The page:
1-1. Test your pre-existing knowledge of the course material.
1-2. Define pathogens.
1-3. Investigate the evolution of germ theory.
1-4. Discover several important figures in the development of germ theory.
1-5. Explore careers related to pathogens and disease.
1-6. Select two careers you would like to shadow and discuss the possibility with the instructor.
1-7. Describe the importance of understanding germ theory to the population at large and give a modern day example of what would happen in a population that did not understand germ theory.
2-1. Define terms related to epidemiology.
2-2. Review the immune system.
2-3. Determine the initial steps of an epidemic investigation.
2-4. Conduct research on E. coli bacteria in preparation for a simulated epidemic.
2-5. Discuss how civil administrators can address problems like violated water mains and how this sort of problem can be prevented in the first place.
3-1. Review basic microbiology.
3-2. Collect samples of untreated water.
3-3. Prepare slides for examination.
3-4. Use the microscope to examine microbes in the untreated water samples.
3-5. Create a report describing the type and number of microbes in each water sample and contrasting the samples.
3-6. Determine whether or not an actual outbreak is occurring in the epidemic scenario by creating a bar graph to track cases.
3-7. Discuss how solar stills are an improvement over other forms of relief that rely on the ongoing intervention of aid agencies and come up with another example of how a public health problem can be addressed by supplying tools to the community at risk rather than instituting ongoing aid programs run by outside institutions.
4-1. Watch several movies pertaining to bacteria.
4-2. Culture bacteria and fungi from three different areas of your classroom or school.
4-3. Review patient questionnaires for information pertinent to the simulated E. coli outbreak.
4-4. Analyze the available data and determine which patients require further testing or other follow-up in the simulated outbreak scenario.
4-5. Discuss other ways antibiotics are used unnecessarily and whether you believe the overuse of antibiotics is due more to the misconception that all bacteria are bad or to a misunderstanding about how antibiotics work.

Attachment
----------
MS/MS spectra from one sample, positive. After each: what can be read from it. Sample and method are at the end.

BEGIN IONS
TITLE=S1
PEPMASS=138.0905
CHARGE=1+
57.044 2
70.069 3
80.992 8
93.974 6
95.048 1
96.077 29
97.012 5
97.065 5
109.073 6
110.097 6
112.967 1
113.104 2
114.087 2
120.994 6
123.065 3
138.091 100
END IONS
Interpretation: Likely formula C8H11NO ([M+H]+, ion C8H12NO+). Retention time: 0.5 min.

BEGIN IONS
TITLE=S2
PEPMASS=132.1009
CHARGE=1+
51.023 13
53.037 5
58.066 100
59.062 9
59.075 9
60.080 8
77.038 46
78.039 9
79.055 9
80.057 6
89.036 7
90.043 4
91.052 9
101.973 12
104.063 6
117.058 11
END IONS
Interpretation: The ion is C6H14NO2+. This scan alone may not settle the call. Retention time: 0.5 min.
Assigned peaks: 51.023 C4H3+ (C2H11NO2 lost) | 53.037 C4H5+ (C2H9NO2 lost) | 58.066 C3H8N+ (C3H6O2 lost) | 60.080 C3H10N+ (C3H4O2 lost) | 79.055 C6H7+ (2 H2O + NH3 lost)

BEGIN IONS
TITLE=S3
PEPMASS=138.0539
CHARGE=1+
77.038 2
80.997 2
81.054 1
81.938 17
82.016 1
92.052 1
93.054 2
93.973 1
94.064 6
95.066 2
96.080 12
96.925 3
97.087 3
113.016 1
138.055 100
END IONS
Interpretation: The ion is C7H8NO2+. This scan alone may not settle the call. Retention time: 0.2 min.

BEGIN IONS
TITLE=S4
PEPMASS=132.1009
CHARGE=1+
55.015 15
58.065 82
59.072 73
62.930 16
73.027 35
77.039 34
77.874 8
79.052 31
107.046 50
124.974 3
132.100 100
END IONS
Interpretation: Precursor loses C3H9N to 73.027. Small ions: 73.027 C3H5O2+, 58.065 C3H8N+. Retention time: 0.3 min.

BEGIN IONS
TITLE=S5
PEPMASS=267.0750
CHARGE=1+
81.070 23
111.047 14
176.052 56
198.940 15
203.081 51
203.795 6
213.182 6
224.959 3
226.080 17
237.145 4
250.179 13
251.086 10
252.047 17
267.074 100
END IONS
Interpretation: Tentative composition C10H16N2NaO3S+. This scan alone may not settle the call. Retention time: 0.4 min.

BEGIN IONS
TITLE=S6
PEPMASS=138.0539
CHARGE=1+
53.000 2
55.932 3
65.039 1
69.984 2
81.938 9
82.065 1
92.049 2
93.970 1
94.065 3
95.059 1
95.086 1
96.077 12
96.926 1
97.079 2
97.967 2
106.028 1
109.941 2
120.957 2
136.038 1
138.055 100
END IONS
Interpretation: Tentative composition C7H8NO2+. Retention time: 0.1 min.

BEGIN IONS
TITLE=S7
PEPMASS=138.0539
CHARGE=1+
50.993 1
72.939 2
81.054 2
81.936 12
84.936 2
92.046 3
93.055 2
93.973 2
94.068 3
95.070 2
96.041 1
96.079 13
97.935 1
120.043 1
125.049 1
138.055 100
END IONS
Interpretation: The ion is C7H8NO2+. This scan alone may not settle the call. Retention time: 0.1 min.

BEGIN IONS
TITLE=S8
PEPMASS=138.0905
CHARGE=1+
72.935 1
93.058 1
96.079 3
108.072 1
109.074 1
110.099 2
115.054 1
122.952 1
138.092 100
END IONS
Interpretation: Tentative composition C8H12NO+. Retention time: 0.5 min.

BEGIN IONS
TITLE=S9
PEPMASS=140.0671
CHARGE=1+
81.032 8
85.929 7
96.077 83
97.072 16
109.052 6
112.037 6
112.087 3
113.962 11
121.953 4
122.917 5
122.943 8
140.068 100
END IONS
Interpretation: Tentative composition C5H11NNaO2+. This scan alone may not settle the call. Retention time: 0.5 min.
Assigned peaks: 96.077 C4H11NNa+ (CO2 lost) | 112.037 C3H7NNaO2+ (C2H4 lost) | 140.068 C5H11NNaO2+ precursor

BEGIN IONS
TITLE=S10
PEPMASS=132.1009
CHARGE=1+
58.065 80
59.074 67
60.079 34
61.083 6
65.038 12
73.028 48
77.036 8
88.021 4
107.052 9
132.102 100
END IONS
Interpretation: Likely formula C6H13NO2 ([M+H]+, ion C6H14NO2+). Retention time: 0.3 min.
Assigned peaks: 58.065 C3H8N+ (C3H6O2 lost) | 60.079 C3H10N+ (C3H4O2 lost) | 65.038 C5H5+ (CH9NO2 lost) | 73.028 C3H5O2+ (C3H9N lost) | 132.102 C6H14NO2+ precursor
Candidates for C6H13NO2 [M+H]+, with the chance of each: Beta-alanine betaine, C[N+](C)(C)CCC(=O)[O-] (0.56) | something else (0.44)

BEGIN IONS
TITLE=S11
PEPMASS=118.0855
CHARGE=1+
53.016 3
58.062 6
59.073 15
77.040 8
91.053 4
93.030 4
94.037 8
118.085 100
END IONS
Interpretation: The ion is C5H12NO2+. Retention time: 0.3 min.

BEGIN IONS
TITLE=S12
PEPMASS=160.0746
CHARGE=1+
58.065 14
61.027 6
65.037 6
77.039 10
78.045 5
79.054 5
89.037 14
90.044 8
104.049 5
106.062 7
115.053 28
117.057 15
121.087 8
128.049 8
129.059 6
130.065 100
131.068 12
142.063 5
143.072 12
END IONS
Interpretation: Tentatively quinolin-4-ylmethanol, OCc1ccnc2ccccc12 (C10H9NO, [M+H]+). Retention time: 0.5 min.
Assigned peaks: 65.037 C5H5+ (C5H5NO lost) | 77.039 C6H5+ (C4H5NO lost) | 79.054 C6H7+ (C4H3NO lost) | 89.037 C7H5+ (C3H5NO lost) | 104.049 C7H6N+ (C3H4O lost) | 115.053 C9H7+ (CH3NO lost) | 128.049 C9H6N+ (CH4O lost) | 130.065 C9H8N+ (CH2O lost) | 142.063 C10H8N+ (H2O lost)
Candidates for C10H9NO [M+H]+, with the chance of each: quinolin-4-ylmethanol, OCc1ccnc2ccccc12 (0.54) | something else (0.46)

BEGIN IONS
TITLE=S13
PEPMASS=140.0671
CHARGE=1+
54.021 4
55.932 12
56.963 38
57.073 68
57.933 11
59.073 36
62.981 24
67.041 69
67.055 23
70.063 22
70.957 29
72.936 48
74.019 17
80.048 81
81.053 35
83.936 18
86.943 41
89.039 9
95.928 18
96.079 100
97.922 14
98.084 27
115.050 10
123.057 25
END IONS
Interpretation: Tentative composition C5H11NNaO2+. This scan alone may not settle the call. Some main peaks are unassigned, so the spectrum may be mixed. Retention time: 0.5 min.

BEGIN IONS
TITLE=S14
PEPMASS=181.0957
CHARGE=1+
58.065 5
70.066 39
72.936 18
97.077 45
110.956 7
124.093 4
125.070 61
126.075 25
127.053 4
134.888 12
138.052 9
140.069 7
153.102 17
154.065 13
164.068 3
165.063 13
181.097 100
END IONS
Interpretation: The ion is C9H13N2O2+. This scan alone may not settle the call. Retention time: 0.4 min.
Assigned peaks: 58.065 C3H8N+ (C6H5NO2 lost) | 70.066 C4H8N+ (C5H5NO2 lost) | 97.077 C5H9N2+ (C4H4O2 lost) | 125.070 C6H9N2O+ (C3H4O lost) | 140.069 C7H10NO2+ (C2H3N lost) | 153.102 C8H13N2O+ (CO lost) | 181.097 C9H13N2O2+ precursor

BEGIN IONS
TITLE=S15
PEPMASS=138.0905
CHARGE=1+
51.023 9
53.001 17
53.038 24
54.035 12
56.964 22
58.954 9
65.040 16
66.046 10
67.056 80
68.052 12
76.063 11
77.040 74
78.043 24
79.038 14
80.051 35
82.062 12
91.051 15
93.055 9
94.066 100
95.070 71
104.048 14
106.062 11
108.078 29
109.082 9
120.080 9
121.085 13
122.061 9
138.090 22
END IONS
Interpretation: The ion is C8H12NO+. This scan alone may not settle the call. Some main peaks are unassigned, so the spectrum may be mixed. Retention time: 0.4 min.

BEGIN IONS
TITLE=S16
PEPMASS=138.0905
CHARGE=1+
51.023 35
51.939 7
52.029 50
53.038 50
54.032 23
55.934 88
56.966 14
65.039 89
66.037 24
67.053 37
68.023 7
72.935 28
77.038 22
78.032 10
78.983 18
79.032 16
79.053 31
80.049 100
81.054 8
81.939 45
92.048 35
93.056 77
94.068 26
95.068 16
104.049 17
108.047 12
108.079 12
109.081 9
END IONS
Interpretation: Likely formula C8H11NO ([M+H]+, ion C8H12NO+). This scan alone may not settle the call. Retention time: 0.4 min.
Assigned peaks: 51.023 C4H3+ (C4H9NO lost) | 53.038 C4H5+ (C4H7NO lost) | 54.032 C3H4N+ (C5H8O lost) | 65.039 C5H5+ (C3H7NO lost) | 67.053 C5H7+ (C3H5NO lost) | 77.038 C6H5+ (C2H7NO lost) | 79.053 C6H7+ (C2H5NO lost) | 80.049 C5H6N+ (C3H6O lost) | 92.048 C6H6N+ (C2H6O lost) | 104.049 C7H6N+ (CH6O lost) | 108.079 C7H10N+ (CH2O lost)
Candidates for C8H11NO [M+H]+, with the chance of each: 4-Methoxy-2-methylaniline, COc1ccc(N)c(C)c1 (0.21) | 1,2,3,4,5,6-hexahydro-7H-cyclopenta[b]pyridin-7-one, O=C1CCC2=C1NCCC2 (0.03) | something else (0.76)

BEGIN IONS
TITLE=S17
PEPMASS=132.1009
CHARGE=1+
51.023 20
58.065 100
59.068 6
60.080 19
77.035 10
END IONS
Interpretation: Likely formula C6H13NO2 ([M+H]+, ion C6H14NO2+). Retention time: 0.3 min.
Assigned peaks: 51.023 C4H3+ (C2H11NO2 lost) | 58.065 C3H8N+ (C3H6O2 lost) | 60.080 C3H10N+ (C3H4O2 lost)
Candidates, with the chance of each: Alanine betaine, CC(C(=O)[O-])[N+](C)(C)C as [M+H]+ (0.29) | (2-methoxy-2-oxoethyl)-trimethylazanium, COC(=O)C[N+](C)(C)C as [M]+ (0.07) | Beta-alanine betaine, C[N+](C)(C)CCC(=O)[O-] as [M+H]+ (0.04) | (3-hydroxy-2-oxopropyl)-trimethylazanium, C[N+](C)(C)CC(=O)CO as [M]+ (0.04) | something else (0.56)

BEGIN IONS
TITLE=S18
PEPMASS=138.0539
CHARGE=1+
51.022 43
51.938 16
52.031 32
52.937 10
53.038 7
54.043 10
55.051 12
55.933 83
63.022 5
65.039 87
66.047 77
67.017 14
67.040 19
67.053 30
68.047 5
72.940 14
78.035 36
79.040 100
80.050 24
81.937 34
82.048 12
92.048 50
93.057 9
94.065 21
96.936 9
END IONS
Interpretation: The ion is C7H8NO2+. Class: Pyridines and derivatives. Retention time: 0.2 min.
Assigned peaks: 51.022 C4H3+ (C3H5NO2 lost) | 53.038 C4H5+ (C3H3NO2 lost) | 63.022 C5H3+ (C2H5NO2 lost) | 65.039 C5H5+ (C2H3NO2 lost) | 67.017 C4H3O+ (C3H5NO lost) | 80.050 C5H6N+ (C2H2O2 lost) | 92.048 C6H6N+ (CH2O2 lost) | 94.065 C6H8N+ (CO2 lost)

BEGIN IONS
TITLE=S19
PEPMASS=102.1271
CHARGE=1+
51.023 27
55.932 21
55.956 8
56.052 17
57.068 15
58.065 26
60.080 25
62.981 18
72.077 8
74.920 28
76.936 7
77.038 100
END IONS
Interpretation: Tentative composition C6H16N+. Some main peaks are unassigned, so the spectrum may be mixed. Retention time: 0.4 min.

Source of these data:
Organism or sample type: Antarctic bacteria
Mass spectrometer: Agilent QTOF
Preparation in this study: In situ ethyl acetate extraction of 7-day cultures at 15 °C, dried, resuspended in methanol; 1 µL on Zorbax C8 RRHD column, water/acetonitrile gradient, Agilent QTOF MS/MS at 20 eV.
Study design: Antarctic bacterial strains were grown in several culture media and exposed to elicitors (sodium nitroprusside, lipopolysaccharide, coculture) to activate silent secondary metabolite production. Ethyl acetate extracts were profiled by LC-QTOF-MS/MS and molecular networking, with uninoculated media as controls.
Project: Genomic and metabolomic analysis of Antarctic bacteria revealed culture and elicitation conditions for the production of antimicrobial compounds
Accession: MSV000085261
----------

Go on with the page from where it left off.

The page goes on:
5-1. Review the microbes which ordinarily live on human skin.
5-2. Explore fungi and mycoses.
5-3. Watch a movie about mold.
5-4. Examine the bacterial and fungal cultures for growth.
5-5. Analyze interviews of the four initial E. coli patients in the simulated E. coli outbreak.
5-6. Discuss the microbe culture you began during the last activity and explain which of your habitats you expect to produce the most bacteria and which you expect to produce the most fungi.
6-1. Examine the common cold and determine why a cure for the common cold is unlikely.
6-2. Explore both human viruses and bacteriophages.
6-3. Discover several of the diseases for which vaccinations are available.
6-4. Examine the bacterial and fungal cultures for growth.
6-5. Create a case definition for use in the simulated E. coli outbreak.
6-6. Consider the techniques to use viruses to cure genetic disease and combat bacteria and explain which of these techniques you think is most promising and why.
7-1. Discover the history of the AIDS epidemic both in the United States and worldwide.
7-2. Observe presentations on the causes, prevention, and effects of HIV/AIDS.
7-3. Examine AIDS as an example of immunodeficiency.
7-4. Consider the effects of AIDS on other countries, particularly in sub-Saharan Africa.
7-5. Examine the bacterial and fungal cultures for growth.
7-6. Determine appropriate surveillance methods for tracking the simulated E. coli epidemic and when each is appropriate to use.
7-7. Create a line listing for the information currently available in the simulated E. coli epidemic.